Fed's Waller says stablecoins do not need to be subject to full banking rulebook

·2 min read
FILE PHOTO: Federal Reserve Board building on Constitution Avenue is pictured in Washington

By Jonnelle Marte

(Reuters) - A stronger regulatory and supervisory framework is needed to ensure that stablecoins are a safe form of payment, but they should not necessarily be subject to all of the same rules as banks, Federal Reserve Board Governor Christopher Waller said on Wednesday.

"The regulatory and supervisory framework for payment stablecoins should address the specific risks that these arrangements pose -- directly, fully, and narrowly," Waller said during a virtual conference organized by the Cleveland Fed. "But it does not necessarily mean imposing the full banking rulebook, which is geared in part toward lending activities, not payments."

Stablecoins, a form a virtual currency with values pegged to more traditional assets such as the U.S. dollar or commodities, are part of a fast-growing market. Some analysts say they expect stablecoins could have greater potential than some other cryptocurrencies such as bitcoin of being used as a mainstream form of payment.

The policymaker said he disagrees with some of the recommendations made earlier this month in a report by the President's Working Group on Financial Markets, which called on Congress to regulate issuers of stablecoins like banks.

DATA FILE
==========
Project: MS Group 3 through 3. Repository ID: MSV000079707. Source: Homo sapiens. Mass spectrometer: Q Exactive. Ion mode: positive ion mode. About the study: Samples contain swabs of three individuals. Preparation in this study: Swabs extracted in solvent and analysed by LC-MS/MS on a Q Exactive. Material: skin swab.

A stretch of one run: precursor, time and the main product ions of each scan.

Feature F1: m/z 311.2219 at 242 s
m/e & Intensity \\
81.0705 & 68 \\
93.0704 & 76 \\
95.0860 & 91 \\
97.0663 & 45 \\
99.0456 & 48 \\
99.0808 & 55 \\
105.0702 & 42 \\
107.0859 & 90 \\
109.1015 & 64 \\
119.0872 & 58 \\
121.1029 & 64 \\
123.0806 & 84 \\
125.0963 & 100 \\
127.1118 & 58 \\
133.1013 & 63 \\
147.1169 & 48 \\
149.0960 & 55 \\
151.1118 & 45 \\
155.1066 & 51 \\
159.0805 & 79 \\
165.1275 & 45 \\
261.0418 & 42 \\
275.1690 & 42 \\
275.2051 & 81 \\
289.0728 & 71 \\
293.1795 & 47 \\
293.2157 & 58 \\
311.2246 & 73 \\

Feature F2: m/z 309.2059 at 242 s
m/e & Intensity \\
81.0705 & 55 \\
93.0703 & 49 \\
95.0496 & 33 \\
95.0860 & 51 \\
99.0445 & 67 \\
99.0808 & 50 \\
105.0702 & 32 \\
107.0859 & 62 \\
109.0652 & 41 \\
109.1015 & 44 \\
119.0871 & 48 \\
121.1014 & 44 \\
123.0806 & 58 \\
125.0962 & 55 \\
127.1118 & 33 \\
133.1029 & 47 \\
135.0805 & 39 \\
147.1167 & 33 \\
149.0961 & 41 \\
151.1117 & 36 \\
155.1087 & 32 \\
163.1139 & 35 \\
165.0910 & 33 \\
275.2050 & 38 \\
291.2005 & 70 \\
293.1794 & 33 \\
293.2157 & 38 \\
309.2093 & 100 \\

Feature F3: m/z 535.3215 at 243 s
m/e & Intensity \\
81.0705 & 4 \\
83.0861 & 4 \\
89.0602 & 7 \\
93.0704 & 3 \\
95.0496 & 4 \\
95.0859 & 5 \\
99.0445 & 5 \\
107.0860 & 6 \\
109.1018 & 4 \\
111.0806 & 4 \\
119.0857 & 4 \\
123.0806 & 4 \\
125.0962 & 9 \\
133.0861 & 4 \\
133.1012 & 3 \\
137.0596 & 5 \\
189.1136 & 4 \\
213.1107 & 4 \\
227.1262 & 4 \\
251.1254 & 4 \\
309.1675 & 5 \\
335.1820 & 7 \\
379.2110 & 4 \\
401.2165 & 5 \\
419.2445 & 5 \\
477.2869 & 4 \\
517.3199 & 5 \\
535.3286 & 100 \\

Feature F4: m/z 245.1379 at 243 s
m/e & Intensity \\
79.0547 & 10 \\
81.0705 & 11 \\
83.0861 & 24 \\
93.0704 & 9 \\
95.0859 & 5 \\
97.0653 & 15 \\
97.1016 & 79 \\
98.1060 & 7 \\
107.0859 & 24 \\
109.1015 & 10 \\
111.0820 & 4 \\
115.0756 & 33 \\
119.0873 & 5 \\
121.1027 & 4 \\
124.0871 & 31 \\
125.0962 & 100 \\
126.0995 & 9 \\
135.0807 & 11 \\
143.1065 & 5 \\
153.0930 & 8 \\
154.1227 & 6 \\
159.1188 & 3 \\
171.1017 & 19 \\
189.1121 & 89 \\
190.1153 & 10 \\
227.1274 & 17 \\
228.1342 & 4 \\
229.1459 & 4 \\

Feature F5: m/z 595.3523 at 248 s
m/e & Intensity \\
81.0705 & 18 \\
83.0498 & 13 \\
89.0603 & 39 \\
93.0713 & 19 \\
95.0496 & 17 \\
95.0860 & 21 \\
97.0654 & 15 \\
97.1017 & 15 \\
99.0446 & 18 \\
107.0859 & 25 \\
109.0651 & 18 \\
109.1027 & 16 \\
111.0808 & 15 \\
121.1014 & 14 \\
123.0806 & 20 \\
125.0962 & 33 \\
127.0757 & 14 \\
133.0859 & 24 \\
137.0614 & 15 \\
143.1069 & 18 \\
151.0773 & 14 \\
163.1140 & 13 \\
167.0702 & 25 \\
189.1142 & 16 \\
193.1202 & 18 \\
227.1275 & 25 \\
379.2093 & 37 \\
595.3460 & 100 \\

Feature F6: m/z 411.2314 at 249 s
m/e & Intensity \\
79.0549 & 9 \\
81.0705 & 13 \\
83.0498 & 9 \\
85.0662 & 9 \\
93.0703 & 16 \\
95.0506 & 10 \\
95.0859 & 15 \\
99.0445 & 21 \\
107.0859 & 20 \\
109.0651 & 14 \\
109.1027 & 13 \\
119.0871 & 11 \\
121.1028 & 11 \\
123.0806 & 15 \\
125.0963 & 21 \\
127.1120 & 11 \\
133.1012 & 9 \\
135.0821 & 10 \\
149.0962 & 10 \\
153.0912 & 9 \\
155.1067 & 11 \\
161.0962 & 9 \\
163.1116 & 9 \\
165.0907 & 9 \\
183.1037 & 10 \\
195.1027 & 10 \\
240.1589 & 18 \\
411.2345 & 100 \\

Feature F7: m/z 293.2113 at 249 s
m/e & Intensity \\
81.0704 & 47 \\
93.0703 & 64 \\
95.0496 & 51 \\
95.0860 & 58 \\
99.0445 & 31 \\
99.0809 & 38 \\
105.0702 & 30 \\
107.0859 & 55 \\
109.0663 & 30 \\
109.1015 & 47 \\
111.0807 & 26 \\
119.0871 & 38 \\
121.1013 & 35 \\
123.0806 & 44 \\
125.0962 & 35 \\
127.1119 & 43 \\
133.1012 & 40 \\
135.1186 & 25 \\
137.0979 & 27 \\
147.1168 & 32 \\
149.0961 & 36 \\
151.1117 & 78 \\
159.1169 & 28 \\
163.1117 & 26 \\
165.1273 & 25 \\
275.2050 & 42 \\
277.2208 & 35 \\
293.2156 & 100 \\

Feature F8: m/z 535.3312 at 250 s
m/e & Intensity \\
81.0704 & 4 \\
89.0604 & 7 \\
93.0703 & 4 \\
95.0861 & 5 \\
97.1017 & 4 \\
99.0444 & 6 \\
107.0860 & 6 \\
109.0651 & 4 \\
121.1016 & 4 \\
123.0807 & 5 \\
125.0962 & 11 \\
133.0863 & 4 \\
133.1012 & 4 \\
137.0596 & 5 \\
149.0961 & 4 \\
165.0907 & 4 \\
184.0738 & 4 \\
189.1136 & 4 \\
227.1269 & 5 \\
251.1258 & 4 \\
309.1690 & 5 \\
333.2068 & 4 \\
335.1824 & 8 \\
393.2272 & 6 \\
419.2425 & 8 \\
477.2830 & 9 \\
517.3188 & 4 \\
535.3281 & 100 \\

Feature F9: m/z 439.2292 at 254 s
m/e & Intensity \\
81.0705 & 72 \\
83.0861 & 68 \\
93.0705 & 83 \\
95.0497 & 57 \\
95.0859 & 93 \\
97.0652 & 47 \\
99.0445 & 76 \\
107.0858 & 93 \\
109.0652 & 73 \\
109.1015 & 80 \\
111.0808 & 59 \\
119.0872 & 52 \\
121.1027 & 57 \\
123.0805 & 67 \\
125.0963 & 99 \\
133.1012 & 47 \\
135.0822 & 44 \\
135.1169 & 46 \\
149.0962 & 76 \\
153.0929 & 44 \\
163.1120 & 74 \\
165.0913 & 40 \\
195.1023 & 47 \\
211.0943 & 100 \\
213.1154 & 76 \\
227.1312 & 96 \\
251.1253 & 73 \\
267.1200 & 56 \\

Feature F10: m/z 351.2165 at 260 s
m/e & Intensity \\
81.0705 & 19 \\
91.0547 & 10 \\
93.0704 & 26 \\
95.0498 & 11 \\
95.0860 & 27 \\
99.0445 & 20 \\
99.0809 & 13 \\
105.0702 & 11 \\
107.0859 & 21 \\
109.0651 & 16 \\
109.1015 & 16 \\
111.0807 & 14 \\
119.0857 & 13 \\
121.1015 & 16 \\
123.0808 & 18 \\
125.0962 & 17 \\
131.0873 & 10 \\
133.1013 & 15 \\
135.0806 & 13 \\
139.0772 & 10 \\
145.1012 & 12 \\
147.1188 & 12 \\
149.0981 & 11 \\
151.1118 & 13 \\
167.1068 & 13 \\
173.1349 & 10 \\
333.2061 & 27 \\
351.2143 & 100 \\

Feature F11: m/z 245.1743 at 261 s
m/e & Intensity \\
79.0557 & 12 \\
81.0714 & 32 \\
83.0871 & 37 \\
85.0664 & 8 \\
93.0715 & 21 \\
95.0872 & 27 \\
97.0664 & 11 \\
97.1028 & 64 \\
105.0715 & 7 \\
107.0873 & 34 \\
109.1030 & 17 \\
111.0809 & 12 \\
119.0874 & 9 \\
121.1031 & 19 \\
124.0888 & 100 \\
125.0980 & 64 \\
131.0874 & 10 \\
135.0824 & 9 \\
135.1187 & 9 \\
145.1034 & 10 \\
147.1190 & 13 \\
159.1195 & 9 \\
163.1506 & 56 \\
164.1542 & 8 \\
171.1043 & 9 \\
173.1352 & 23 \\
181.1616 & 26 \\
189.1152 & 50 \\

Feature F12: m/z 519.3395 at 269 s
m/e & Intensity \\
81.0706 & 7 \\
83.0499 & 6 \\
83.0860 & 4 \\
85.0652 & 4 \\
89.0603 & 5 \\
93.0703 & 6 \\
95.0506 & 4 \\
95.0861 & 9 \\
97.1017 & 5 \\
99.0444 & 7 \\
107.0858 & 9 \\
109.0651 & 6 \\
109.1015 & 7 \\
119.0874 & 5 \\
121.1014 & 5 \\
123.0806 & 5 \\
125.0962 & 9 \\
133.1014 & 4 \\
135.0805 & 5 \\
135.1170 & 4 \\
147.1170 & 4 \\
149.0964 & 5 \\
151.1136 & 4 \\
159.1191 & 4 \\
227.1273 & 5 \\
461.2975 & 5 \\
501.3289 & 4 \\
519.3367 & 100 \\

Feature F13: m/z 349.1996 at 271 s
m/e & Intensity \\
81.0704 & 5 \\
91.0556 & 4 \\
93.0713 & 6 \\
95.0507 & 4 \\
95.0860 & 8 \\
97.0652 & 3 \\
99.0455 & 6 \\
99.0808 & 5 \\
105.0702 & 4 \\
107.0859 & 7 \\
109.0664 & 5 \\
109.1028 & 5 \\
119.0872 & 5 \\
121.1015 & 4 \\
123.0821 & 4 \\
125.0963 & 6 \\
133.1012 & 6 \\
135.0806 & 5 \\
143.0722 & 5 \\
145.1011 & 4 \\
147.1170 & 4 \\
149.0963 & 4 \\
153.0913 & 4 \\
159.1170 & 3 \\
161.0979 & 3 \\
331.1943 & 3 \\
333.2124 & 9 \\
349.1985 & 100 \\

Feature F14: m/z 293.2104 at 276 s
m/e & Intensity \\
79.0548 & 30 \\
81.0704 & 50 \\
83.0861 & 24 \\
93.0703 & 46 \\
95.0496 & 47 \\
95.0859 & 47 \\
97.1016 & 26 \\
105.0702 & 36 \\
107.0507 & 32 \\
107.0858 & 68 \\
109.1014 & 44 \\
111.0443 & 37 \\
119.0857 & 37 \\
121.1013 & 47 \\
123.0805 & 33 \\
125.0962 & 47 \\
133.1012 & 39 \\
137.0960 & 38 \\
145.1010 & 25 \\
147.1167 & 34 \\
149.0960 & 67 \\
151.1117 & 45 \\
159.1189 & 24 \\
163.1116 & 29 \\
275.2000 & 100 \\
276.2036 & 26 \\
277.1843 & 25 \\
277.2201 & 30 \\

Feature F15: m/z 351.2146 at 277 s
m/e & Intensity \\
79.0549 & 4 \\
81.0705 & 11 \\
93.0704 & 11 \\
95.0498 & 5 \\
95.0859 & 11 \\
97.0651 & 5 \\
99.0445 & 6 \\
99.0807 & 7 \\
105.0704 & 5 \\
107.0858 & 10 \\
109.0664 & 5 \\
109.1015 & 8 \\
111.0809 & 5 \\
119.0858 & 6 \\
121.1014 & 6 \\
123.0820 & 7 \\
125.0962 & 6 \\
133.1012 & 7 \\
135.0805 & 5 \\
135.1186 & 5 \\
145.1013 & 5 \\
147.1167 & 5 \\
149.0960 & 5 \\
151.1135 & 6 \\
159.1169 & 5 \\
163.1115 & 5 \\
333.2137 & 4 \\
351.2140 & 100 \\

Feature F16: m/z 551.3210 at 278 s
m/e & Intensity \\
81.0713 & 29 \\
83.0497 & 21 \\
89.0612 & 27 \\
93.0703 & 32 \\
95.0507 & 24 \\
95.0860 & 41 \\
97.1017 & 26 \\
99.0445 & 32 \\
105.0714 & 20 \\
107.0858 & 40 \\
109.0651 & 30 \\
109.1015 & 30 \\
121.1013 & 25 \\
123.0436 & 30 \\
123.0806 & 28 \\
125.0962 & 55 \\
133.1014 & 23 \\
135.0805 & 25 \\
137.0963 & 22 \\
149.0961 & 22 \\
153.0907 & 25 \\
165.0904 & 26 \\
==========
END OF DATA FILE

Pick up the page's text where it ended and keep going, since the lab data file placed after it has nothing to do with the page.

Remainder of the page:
Waller also said that while he would be okay with the idea of banks being able to issue both bank deposits and stablecoins, he disagrees with the idea that only banks should be able to issue stablecoins.

The Fed official added that he is still skeptical of the need for a central bank digital currency, or CBDC, because there is already "real and rapid innovation" happening in the payments space.

The U.S. central bank is exploring whether it should issue a digital version of the dollar and is expected to release research on the topic soon. But Waller said he does not think the government should create a CBDC with the idea of trying to drive down payments costs.

(Reporting by Jonnelle Marte; Editing by Andrea Ricci)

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